Friday, February 10, 2006

Best news today: Rock the Vote flops

From the American Spectator: “Rock the Vote crumbles”:

The Rock the Vote movement, which began in 1990 in an effort to get young people to register to vote for any candidate they wished as long as it was a Democrat, is in dire straights.

According to the Los Angeles Times, Rock the Vote is the proud owner of $700,000 in debt, and the group has cut its staff from 20 people in 2004 to just two today.
Rock the Vote’s greatest crime is that it failed to be an advocate for the very demographic it purported to represent. Instead the group invested in every aspect of MTV liberalism: vacuous, context-free morality without a trace of seriousness about important issues. In 2003, Rock the Vote sponsored a debate for the (then) Democratic nominees that did not include a single question about Social Security or other long-term economic issues as they relate to younger workers. Instead, we got this gem:

The last question – God in heaven help me – was “What other candidate would you like to party with, that is, who would hold back your hair or be your wingman if you saw a hottie across the room?”
Rest in peace, Rock the Vote. You shant be missed.

3 comments:

Jesse Camp said...

The last question – God in heaven help me – was “What other candidate would you like to party with, that is, who would hold back your hair or be your wingman if you saw a hottie across the room?”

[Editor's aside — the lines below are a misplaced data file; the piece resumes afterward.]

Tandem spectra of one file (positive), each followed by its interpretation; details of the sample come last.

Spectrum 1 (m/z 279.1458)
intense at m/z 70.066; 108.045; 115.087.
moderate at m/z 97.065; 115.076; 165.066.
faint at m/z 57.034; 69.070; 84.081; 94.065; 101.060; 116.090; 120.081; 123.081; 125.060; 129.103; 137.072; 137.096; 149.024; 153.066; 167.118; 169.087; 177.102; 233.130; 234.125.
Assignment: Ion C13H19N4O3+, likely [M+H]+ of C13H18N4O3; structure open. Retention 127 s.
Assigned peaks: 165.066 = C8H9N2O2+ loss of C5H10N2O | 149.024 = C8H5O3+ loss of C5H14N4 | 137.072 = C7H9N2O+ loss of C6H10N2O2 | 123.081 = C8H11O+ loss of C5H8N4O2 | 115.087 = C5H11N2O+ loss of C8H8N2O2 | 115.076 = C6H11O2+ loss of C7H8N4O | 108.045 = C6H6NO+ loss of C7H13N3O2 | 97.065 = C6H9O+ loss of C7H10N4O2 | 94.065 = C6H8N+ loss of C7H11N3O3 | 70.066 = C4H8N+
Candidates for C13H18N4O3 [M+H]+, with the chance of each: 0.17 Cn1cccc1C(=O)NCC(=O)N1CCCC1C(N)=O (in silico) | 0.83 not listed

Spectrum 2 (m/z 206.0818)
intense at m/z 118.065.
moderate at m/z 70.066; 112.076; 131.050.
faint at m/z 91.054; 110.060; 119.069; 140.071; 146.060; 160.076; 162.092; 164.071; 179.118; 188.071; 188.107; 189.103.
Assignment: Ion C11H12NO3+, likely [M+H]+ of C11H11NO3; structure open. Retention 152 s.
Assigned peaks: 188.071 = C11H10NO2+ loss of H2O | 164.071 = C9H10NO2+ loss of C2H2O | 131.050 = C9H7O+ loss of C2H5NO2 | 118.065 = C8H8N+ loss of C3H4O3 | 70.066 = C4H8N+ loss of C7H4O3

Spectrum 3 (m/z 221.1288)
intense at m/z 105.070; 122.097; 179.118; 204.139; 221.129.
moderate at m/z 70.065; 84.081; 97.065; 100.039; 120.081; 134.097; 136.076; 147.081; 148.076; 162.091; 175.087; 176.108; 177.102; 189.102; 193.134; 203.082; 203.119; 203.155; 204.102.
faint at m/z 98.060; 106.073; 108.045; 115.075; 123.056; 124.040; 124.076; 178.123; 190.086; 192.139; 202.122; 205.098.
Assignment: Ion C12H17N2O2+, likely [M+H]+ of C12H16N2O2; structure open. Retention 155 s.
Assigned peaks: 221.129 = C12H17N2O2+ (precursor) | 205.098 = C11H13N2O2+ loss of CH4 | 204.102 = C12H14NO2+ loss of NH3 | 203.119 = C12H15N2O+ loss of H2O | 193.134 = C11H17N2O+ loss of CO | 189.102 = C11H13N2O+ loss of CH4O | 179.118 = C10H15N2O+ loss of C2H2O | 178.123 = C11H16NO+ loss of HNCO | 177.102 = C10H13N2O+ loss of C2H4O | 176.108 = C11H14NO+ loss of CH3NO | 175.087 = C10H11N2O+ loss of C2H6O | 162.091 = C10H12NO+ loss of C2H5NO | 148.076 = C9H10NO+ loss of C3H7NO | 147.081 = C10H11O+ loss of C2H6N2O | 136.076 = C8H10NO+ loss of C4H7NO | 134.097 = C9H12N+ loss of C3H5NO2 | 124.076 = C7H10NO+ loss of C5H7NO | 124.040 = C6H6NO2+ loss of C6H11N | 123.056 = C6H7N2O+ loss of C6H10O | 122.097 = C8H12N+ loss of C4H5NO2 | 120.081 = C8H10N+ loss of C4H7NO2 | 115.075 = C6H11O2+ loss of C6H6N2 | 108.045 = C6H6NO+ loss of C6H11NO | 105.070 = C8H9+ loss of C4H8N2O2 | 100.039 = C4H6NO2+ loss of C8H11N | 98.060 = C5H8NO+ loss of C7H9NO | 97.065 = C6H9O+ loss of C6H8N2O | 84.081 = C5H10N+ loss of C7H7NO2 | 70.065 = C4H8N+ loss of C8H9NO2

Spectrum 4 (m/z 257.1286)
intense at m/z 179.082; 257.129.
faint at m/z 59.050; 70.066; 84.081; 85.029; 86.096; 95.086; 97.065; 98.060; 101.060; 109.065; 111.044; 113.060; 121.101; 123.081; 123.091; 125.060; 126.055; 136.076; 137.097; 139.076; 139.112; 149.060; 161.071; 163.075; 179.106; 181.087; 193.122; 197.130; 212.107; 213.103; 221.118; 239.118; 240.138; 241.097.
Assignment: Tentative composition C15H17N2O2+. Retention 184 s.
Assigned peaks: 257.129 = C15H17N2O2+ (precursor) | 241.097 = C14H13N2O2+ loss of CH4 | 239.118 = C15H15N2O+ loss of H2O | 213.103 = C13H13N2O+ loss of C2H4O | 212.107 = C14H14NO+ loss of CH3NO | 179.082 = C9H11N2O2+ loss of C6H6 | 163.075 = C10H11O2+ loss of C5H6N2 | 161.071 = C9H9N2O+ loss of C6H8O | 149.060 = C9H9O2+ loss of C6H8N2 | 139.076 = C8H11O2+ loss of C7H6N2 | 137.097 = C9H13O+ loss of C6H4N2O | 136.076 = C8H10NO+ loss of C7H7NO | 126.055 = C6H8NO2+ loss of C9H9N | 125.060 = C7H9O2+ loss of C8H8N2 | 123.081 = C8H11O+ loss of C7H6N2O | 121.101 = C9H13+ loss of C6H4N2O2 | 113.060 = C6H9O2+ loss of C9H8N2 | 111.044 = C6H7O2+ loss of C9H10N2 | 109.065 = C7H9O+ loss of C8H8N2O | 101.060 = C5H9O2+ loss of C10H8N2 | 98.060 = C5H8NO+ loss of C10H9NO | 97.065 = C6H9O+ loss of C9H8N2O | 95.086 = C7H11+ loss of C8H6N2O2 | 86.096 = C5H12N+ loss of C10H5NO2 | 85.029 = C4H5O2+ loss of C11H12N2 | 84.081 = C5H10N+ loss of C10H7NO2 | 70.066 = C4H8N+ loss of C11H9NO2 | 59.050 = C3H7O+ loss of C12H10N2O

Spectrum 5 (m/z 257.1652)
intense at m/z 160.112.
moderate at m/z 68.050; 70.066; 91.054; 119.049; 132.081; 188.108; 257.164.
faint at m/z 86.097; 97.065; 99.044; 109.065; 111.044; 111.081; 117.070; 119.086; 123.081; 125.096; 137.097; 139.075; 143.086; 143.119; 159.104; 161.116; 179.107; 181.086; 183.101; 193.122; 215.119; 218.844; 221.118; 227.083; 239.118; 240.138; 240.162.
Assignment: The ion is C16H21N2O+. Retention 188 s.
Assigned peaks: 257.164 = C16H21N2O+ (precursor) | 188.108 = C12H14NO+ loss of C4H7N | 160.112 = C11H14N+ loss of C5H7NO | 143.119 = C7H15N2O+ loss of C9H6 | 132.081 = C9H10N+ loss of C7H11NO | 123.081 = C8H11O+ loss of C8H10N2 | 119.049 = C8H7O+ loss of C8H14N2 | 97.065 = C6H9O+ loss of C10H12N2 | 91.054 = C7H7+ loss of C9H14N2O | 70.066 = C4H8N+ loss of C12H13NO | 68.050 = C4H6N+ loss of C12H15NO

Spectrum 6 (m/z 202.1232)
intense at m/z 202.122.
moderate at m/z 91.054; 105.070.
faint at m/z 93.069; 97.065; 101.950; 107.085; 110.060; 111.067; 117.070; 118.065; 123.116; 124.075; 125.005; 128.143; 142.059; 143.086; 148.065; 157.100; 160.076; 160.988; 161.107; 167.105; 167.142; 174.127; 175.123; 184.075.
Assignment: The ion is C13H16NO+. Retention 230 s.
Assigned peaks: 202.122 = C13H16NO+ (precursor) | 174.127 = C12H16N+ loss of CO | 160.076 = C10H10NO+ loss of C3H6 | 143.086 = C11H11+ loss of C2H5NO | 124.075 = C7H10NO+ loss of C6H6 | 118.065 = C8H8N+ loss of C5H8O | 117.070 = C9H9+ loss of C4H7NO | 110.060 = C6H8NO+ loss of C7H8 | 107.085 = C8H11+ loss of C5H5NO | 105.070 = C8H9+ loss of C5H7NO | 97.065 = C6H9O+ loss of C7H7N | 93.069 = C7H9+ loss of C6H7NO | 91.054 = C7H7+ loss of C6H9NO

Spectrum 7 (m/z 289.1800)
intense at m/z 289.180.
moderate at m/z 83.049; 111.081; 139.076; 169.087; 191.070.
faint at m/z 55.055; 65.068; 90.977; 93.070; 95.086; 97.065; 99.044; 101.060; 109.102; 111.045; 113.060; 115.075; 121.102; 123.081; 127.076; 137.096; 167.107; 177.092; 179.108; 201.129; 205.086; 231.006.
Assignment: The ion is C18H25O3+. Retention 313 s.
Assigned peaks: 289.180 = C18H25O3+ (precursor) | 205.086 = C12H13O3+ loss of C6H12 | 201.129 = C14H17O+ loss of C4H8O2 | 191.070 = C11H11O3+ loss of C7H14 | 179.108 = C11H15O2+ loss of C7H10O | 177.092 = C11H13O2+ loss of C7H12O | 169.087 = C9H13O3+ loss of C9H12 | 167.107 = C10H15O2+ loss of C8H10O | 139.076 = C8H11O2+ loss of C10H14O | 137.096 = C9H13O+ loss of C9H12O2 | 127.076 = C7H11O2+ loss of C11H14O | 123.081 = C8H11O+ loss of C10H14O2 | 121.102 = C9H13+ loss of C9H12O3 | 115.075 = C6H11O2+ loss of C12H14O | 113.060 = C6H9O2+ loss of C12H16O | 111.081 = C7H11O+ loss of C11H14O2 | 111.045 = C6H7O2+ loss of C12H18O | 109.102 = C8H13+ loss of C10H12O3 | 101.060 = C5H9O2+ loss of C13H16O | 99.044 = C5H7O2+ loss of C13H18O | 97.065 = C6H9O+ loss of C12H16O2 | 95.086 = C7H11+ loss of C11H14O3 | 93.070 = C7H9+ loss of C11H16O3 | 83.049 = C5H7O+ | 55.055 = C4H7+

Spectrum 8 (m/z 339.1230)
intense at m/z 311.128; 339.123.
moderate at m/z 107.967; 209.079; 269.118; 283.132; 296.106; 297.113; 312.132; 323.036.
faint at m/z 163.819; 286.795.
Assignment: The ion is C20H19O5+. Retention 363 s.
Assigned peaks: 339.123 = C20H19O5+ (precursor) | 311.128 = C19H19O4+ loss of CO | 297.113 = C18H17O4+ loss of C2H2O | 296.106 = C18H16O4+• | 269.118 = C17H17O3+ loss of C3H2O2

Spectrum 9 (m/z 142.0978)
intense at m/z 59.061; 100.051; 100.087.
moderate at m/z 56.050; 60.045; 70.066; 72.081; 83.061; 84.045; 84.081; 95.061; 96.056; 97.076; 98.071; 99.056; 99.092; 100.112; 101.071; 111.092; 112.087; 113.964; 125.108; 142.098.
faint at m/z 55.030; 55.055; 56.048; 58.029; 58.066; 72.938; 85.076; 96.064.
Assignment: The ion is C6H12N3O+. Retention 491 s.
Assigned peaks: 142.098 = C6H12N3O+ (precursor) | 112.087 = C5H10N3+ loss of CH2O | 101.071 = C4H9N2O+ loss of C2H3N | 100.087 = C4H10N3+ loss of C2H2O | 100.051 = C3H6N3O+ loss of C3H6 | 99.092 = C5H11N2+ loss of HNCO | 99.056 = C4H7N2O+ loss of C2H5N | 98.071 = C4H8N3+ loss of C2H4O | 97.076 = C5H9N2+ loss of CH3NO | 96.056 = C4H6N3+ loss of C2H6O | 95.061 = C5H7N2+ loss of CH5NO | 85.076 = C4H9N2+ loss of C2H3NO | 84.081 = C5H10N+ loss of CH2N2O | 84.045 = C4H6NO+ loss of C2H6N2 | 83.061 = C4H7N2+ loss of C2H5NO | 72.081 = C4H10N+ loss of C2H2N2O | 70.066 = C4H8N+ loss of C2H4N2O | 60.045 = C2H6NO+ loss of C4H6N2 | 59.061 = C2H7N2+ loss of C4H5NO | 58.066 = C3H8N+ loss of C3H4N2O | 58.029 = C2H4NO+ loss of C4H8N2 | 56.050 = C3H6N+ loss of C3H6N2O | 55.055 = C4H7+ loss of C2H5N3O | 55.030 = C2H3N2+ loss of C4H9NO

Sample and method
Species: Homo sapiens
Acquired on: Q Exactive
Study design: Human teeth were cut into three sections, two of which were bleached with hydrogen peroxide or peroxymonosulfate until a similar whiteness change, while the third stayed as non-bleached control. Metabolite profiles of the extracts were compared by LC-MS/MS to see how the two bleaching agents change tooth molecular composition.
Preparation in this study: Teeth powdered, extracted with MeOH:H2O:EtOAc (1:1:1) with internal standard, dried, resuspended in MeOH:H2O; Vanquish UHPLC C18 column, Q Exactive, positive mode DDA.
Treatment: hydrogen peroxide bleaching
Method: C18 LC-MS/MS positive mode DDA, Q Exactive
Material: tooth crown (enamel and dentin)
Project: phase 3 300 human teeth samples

As inane as that question was, there's not a smidgen of difference between it and finding out that George W. Bush likes to clear brush and that his favorite book is "The Very Hungry Caterpillar," or that Bill Clinton's a big Elvis fan, or an expose of what's on Laura Bush's Ipod, or that John Kerry is a "rabid" Sox fan.

When a Google search on "Ronald Reagan" + "jellybeans" gives up fewer than 40,000 matches, maybe then we can start sniffing at that vapid "Rock the Vote" fluff.

Eric said...

That "debate" was a rare opportunity to pin down the candidates on how they felt about issues that affected younger Americans...and they blew it asking if anybody had smoked pot.

Synova said...

The message that it doesn't matter who you vote for, just vote, is insulting. And vapid. Vapid is an excellent word.

Young people are smart. They may lack a bit of life-context but they are every bit as smart as anyone who's been around longer.

They can understand that it *matters* who you vote for and it *matters* to make a good choice on policies. And quite frankly, I think that the reason that most young people *don't* vote is just that. They *know* they don't know enough about the issues.

I voted as soon as I turned 18 (and at age 17 in the primaries because I'd *be* 18 by Nov. 2) And I voted in college... and there were a whole lot of races and issues on the ballot that I *didn't* vote for because it felt it would be simply *wrong* to do so. Who was *I* to vote in local elections, obligate the city to ballot measures, when I was a "transient" at University without an investment in that town?

Voting for the sake of voting just isn't right. And at age 18 I knew that.